Then came retirement and that fateful boating class. In 1985, purchasing a lake house in Dawson County cemented the couple’s commitment to Lake Lanier. By that time, Roy was serving as public affairs officer for the Auxiliary, starting out at the Flotilla level with then Flotilla 24. The group has since merged with Flotilla 26 to create Flotilla 29 on Lake Lanier. Crittenden made the transition to public affairs officer for the new group.
Crittenden cuts a sharp image in his Coast Guard uniform, which seems to have become his standard attire. It’s rare to see him around the lake in street clothes. The uniform reflects his highest elected office of Division 2 Commander, with oversight of six flotillas through middle and north Georgia, serving from 2005 through 2006. He represents the Coast Guard Auxiliary in parades, including the Dacula Memorial Day event and the Dunwoody 4th of July Parade, where he and a team of Coast Guard Auxiliary members ride in one of the flotilla’s patrol boats towed on a trailer.
He calls on marine dealers and marina owners, passing out and replenishing safe boating literature. He participates in the voluntary free vessel safety check program that occurs at marinas and Corps of Engineers parks in the spring and summer, checking boats for the appropriate safety equipment and ensuring that boaters know the rules of the road.
“The Coast Guard has given the Auxiliary responsibility for recreational boating safety,” he recently told the Lake Lanier Association in an interview. “In that capacity we offer safe boating courses and perform free vessel safety checks to ensure that boats have the State of Georgia required equipment on board and that it is in good working order.” Additionally, the group performs safety and regatta patrols from mid-May through September on weekends and holidays from noon until 8 p.m. “It’s the most active time for recreational boating on the lake,” he said. “We monitor VHF channel 16 and lend aid to boaters who broadcast a need for assistance.”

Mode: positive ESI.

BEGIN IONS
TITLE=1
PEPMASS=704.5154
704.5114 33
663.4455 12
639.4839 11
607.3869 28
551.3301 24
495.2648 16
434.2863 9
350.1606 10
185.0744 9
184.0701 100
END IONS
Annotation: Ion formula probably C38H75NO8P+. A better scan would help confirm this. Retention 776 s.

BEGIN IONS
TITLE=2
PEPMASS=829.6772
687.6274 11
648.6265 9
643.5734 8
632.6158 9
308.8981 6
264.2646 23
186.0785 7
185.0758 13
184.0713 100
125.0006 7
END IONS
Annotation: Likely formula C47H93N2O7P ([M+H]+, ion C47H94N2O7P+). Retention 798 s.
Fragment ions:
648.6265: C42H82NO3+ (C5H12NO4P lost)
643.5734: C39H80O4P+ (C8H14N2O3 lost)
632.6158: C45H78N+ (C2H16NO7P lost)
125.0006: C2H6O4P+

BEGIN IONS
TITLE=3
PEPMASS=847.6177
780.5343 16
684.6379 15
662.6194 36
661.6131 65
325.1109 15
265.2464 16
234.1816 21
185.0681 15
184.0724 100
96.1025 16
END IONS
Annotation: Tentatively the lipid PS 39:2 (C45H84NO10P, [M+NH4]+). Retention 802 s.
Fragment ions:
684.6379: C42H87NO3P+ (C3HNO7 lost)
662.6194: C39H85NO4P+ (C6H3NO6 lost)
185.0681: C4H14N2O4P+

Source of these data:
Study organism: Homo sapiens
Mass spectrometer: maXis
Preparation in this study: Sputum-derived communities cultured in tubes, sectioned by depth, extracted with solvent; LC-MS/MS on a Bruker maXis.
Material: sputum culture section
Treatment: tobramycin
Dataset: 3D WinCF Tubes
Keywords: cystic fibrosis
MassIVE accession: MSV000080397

For Crittenden and his fellow members of the Auxiliary, boating safety is top of mind. “You know, there have been a number of deaths on Lake Lanier and national Coast Guard statistics show that in 75 percent of water-related deaths, the victims were not wearing a life jacket,” he said. “That’s the single most important message that we can promote: Wear Your Life Jacket. “Secondly, anyone who is a serious boater really needs to take a safe-boating course,” he said. “Over the years, the messages from the US Coast Guard haven’t changed – we continue to direct our energy and attention to preventing boating accidents, deaths on the water and their primary causes.”
To say that Crittenden retired 19 years ago isn’t a lie. It’s just stretching the truth a little. He thrives on staying busy and being the public face of the US Coast Guard Auxiliary at Lake Lanier. He and Mary Sue still boat on the lake in their 26-foot cruiser “Refuge.”
Mary Sue, a 34-year breast cancer survivor, has her own missions as well. She frequently visits people in the hospital and is involved with the Auxiliary’s social events. “Mary Sue puts up with a lot,” Crittenden said with a smile. And Mary Sue replies, a twinkle in her eye: “It’s so wonderful that he got into boating and the Coast Guard Auxiliary since he retired. It’s been a life-saver for him.”